Mothers never abandon us
· On the eve of his departure for Fatima the Pope speaks of the Blessed Mother as the model of hope for women today ·
“We have all known strong women who have faced their children’s suffering”, because “mothers do not abandon”. The Pope placed great emphasis on this fact at the General Audience in Saint Peter’s Square on Wednesday, 10 May, in view of his departure for Fatima on Friday, 12 May, the Holy Father dedicated his reflection at the General Audience to the Virgin Mary of Nazareth. The following is a translation of the Holy Father’s catechesis, which he gave in Italian.
Dear Brothers and Sisters,
In our series of catecheses on Christian hope, today we look to Mary, Mother of Hope. Mary experienced more than one night on her journey as mother. Since her first appearance in the narrative of the Gospels, her figure stands out as if she were a character in a drama. It was not easy to respond with a ‘yes’ to the Angel’s invitation: yet she, a woman in the flower of her youth, responds with courage, despite knowing nothing of the fate that awaits her. In that instant Mary appears to us as one of the many mothers of our world, courageous to the extreme when it comes to welcoming, in one’s own womb, the history of a new man to be born.
That ‘yes’ is the first step in a long list of examples of obedience — a long list of examples! — that will accompany her journey as mother. Thus, Mary appears in the Gospels as a silent woman, who often does not understand all that is happening around her, but who contemplates each word and each event in her heart.
In this disposition there is a beautiful sample of Mary’s psychology: she is not a woman who is depressed by the uncertainties of life, especially when nothing seems to be going the right way. Nor is she a woman who protests violently, who curses life’s fate, which often shows us a hostile face. She is instead a woman who listens: do not forget that there is always a great connection between hope and listening, and Mary is a woman who listens. Mary welcomes life as it is conveyed to us, with its happy days, but also with its tragedies that we would rather not have met. Until Mary’s supreme night, when her Son is nailed to the wood of the cross.
Until that day, Mary had nearly disappeared from the Gospel accounts: the sacred writers suggest this slow eclipsing of her presence, her remaining silent before the mystery of a Son who obeys the Father. However, Mary reappears precisely at the crucial moment: when a large number of friends disperse out of fear. Mothers do not abandon, and in that instant at the foot of the Cross, none of us could say which was the cruellest passion: be it that of an innocent man who dies on the gallows of the Cross, or the agony of a mother who accompanies the final moments of her son’s life.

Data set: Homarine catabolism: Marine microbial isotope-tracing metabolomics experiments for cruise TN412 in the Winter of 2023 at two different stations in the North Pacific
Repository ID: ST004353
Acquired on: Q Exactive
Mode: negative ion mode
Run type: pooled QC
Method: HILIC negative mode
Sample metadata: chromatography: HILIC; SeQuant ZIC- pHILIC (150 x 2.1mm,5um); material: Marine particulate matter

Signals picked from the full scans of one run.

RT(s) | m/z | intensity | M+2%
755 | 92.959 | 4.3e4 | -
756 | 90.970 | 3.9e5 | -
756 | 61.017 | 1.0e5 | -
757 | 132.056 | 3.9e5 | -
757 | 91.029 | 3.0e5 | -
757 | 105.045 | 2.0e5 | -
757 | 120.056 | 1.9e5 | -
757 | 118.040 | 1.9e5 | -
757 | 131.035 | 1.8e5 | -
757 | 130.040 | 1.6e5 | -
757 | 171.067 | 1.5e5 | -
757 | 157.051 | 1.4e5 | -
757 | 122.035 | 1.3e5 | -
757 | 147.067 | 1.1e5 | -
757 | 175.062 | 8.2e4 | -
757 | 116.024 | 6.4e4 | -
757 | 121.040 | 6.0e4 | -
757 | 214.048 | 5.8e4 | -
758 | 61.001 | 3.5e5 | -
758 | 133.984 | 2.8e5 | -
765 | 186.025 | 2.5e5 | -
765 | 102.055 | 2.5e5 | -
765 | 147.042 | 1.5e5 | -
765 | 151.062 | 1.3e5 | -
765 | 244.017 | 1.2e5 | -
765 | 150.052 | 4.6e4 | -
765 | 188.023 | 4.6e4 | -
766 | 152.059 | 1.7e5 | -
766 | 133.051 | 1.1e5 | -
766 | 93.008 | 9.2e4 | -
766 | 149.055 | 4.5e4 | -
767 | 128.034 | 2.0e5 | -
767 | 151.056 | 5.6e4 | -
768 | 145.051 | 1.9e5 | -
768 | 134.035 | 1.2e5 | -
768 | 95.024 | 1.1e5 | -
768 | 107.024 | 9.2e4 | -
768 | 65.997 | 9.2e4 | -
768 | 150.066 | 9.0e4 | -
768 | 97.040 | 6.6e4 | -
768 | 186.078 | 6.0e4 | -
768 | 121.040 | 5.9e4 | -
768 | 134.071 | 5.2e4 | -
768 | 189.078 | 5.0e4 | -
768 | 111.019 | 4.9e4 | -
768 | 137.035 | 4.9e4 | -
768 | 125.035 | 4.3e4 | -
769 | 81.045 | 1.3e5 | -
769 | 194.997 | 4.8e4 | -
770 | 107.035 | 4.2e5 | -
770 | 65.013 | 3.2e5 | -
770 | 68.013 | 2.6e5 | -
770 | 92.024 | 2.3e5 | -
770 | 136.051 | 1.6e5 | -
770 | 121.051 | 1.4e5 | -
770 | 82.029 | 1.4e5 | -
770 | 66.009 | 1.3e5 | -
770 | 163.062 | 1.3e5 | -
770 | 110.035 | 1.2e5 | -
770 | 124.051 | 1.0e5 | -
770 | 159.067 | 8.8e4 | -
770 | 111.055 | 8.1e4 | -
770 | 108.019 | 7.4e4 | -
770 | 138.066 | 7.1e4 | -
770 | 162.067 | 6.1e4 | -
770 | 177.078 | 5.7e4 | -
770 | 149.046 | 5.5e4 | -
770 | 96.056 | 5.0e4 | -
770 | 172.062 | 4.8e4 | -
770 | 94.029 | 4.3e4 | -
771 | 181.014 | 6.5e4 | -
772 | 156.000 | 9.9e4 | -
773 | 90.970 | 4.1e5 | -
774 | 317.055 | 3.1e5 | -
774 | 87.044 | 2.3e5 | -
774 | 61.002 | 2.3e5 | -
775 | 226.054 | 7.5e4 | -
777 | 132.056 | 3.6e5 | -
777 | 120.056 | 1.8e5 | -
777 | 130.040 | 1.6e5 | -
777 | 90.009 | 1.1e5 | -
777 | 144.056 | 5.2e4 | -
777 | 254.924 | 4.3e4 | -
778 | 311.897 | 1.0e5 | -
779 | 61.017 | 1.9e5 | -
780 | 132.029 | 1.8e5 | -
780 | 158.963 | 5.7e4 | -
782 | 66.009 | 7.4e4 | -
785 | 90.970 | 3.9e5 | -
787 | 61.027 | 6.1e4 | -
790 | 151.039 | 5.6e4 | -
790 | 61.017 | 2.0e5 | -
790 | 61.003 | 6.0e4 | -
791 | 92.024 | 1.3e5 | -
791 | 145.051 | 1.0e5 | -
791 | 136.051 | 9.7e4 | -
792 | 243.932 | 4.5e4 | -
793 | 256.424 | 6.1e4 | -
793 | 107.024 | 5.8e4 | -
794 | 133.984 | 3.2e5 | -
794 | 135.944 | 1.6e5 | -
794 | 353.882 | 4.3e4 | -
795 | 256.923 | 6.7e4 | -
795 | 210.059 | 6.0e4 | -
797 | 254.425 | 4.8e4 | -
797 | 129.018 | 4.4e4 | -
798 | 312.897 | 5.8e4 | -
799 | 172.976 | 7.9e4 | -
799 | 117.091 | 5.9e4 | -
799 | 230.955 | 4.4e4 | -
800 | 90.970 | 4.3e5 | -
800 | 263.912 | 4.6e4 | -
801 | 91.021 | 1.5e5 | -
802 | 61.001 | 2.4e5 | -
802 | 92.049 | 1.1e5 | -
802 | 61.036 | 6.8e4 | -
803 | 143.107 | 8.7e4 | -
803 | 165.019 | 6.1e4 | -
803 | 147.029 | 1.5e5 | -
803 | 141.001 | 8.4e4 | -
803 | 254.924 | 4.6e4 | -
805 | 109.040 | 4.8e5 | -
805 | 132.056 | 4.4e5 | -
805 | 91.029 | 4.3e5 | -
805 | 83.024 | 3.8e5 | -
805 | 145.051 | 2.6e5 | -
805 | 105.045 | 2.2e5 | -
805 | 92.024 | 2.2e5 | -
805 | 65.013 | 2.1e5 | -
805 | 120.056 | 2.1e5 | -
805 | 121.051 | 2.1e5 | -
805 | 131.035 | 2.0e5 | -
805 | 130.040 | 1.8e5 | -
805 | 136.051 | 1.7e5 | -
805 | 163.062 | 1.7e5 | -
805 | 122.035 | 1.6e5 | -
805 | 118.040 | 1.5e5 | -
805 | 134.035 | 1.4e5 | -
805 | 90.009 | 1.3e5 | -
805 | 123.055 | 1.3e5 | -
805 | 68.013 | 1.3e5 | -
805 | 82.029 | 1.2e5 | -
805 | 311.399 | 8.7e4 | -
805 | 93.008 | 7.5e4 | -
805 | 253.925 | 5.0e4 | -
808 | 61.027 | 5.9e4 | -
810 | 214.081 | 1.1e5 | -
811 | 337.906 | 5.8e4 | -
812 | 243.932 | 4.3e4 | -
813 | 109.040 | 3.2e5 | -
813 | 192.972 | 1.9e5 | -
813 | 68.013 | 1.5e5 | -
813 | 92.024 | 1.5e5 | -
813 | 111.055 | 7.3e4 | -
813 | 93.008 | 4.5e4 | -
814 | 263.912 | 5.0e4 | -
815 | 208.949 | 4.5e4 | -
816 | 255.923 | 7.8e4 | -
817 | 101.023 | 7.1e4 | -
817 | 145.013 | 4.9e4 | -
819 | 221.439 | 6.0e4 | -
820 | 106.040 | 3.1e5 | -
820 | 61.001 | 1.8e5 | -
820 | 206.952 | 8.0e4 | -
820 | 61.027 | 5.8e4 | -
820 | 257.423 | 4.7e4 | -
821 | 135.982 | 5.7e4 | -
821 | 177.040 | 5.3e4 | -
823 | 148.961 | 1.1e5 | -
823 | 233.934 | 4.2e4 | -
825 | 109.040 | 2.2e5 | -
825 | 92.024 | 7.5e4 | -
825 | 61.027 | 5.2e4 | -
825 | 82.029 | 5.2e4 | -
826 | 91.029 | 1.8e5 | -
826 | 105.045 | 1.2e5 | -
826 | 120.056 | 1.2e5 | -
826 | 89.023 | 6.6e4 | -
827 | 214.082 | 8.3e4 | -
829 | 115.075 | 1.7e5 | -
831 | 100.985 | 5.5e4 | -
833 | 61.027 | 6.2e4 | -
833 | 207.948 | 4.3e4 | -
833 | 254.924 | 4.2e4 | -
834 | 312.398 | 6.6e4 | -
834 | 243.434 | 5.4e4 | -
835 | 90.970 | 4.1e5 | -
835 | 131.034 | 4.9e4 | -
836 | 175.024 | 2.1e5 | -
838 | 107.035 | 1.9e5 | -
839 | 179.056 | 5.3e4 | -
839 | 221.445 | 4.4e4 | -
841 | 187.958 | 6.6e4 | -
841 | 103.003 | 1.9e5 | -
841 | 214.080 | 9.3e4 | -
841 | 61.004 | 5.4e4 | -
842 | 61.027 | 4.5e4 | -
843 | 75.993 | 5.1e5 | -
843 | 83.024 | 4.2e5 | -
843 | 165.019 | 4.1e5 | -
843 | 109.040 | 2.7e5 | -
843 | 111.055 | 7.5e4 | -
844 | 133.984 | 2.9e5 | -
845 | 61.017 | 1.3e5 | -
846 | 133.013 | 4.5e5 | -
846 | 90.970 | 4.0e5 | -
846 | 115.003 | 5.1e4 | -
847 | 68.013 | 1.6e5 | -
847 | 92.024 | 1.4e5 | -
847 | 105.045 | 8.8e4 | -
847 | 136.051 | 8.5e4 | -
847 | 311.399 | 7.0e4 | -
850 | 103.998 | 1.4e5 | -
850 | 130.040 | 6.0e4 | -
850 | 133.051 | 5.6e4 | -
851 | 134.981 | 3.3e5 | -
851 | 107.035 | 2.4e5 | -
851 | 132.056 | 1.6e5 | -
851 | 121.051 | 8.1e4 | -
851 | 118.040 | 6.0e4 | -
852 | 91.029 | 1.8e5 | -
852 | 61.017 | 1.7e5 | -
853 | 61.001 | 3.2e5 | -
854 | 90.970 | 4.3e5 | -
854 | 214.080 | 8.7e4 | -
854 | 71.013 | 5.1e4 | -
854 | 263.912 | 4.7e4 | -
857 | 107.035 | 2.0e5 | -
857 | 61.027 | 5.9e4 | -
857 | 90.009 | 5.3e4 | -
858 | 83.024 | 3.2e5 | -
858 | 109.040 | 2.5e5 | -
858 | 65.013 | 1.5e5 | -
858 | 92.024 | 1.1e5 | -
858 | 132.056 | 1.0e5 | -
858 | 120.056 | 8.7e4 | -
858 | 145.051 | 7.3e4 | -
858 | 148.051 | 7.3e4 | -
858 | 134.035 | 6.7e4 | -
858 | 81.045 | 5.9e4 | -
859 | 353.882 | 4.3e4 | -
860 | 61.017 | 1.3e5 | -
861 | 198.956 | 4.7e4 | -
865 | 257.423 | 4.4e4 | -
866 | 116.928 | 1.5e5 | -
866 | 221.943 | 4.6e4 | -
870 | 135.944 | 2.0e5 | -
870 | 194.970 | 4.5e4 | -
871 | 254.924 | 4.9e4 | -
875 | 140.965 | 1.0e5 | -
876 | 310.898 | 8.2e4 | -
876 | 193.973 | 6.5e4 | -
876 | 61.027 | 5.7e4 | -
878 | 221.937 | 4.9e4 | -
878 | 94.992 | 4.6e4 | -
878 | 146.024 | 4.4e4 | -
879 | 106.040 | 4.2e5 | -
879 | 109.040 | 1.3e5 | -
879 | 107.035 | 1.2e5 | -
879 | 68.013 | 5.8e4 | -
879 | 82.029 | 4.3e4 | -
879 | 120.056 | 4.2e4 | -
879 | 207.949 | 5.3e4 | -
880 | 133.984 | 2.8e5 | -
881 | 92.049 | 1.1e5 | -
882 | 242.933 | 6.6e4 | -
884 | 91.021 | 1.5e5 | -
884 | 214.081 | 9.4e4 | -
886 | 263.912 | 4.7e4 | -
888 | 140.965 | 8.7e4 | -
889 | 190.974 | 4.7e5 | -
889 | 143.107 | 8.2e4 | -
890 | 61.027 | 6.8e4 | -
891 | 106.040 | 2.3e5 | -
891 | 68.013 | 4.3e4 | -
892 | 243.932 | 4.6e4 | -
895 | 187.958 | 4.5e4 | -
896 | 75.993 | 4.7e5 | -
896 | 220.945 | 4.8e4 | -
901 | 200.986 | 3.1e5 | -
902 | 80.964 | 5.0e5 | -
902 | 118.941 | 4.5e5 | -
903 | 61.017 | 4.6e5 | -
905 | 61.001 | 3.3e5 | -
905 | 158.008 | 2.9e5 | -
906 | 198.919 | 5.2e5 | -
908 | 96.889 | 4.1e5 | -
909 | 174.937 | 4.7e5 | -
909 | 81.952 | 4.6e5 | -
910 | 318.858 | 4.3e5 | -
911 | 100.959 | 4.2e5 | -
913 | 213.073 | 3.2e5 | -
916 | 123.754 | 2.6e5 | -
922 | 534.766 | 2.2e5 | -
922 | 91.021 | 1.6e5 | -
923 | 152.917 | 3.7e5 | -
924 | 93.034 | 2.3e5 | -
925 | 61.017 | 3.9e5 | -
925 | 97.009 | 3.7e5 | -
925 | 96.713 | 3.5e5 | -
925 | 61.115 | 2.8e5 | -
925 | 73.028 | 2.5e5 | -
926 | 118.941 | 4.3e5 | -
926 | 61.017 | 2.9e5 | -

The Gospels are laconic, and extremely discrete. They record Mary’s presence with a simple verb: she was “standing by” (Jn 19:25). She stood by. They say nothing of her reaction: whether she wept, whether she did not weep ... nothing; not so much as a brushstroke to describe her anguish: these details would be tackled later by the imagination of poets and painters offering us images that have entered the history of art and literature. But the Gospels only say: she was “standing by”. She stood there, at the worst moment, at the cruellest moment, and she suffered with her son. She “stood by”.
Mary “stood by”; she was simply there. Here again the young woman of Nazareth, hair now grayed with the passage of time, still struggling with a God who must only be embraced, and with a life that has come to the threshold of the darkest night. Mary “stood by” in the thickest darkness, but she “stood by”. She did not go away. Mary is there, faithfully present, each time a candle must be held aflame in a place of fog and haze. She does not even know the future resurrection her Son was opening at that instant for us, for all of mankind: she stands there out of faithfulness to the plan of God whose handmaid she proclaimed herself to be on the first day of her vocation, but also due to her instinct as mother who simply suffers, each time there is a child who undergoes suffering. The suffering of mothers: we have all known strong women who have faced their children’s suffering!
We will find her again on the first day of the Church; she, mother of hope, in the midst of that community of such fragile disciples: one had denied, many had fled, all had been afraid (cf. Acts 1:14). She simply stood by, in the most natural of ways, as if it were something completely normal: in the first Church enveloped in the light of the Resurrection, but also in the trepidation of the first steps that had to be taken in the world.
For this reason we all love her as Mother. We are not orphans: we have a Mother in heaven who is the Holy Mother of God. Because she teaches us the virtue of waiting, even when everything seems to lack meaning: she is ever confident in the mystery of God, even when he seems to have eclipsed himself due to the evil of the world. In the most difficult moments, may Mary, the Mother that Jesus gave to all of us, always support our steps, may she always say to our hearts: “Arise! Look forward, look to the horizon”, because she is the Mother of Hope.
St. Peter’s Square
Feb. 19, 2018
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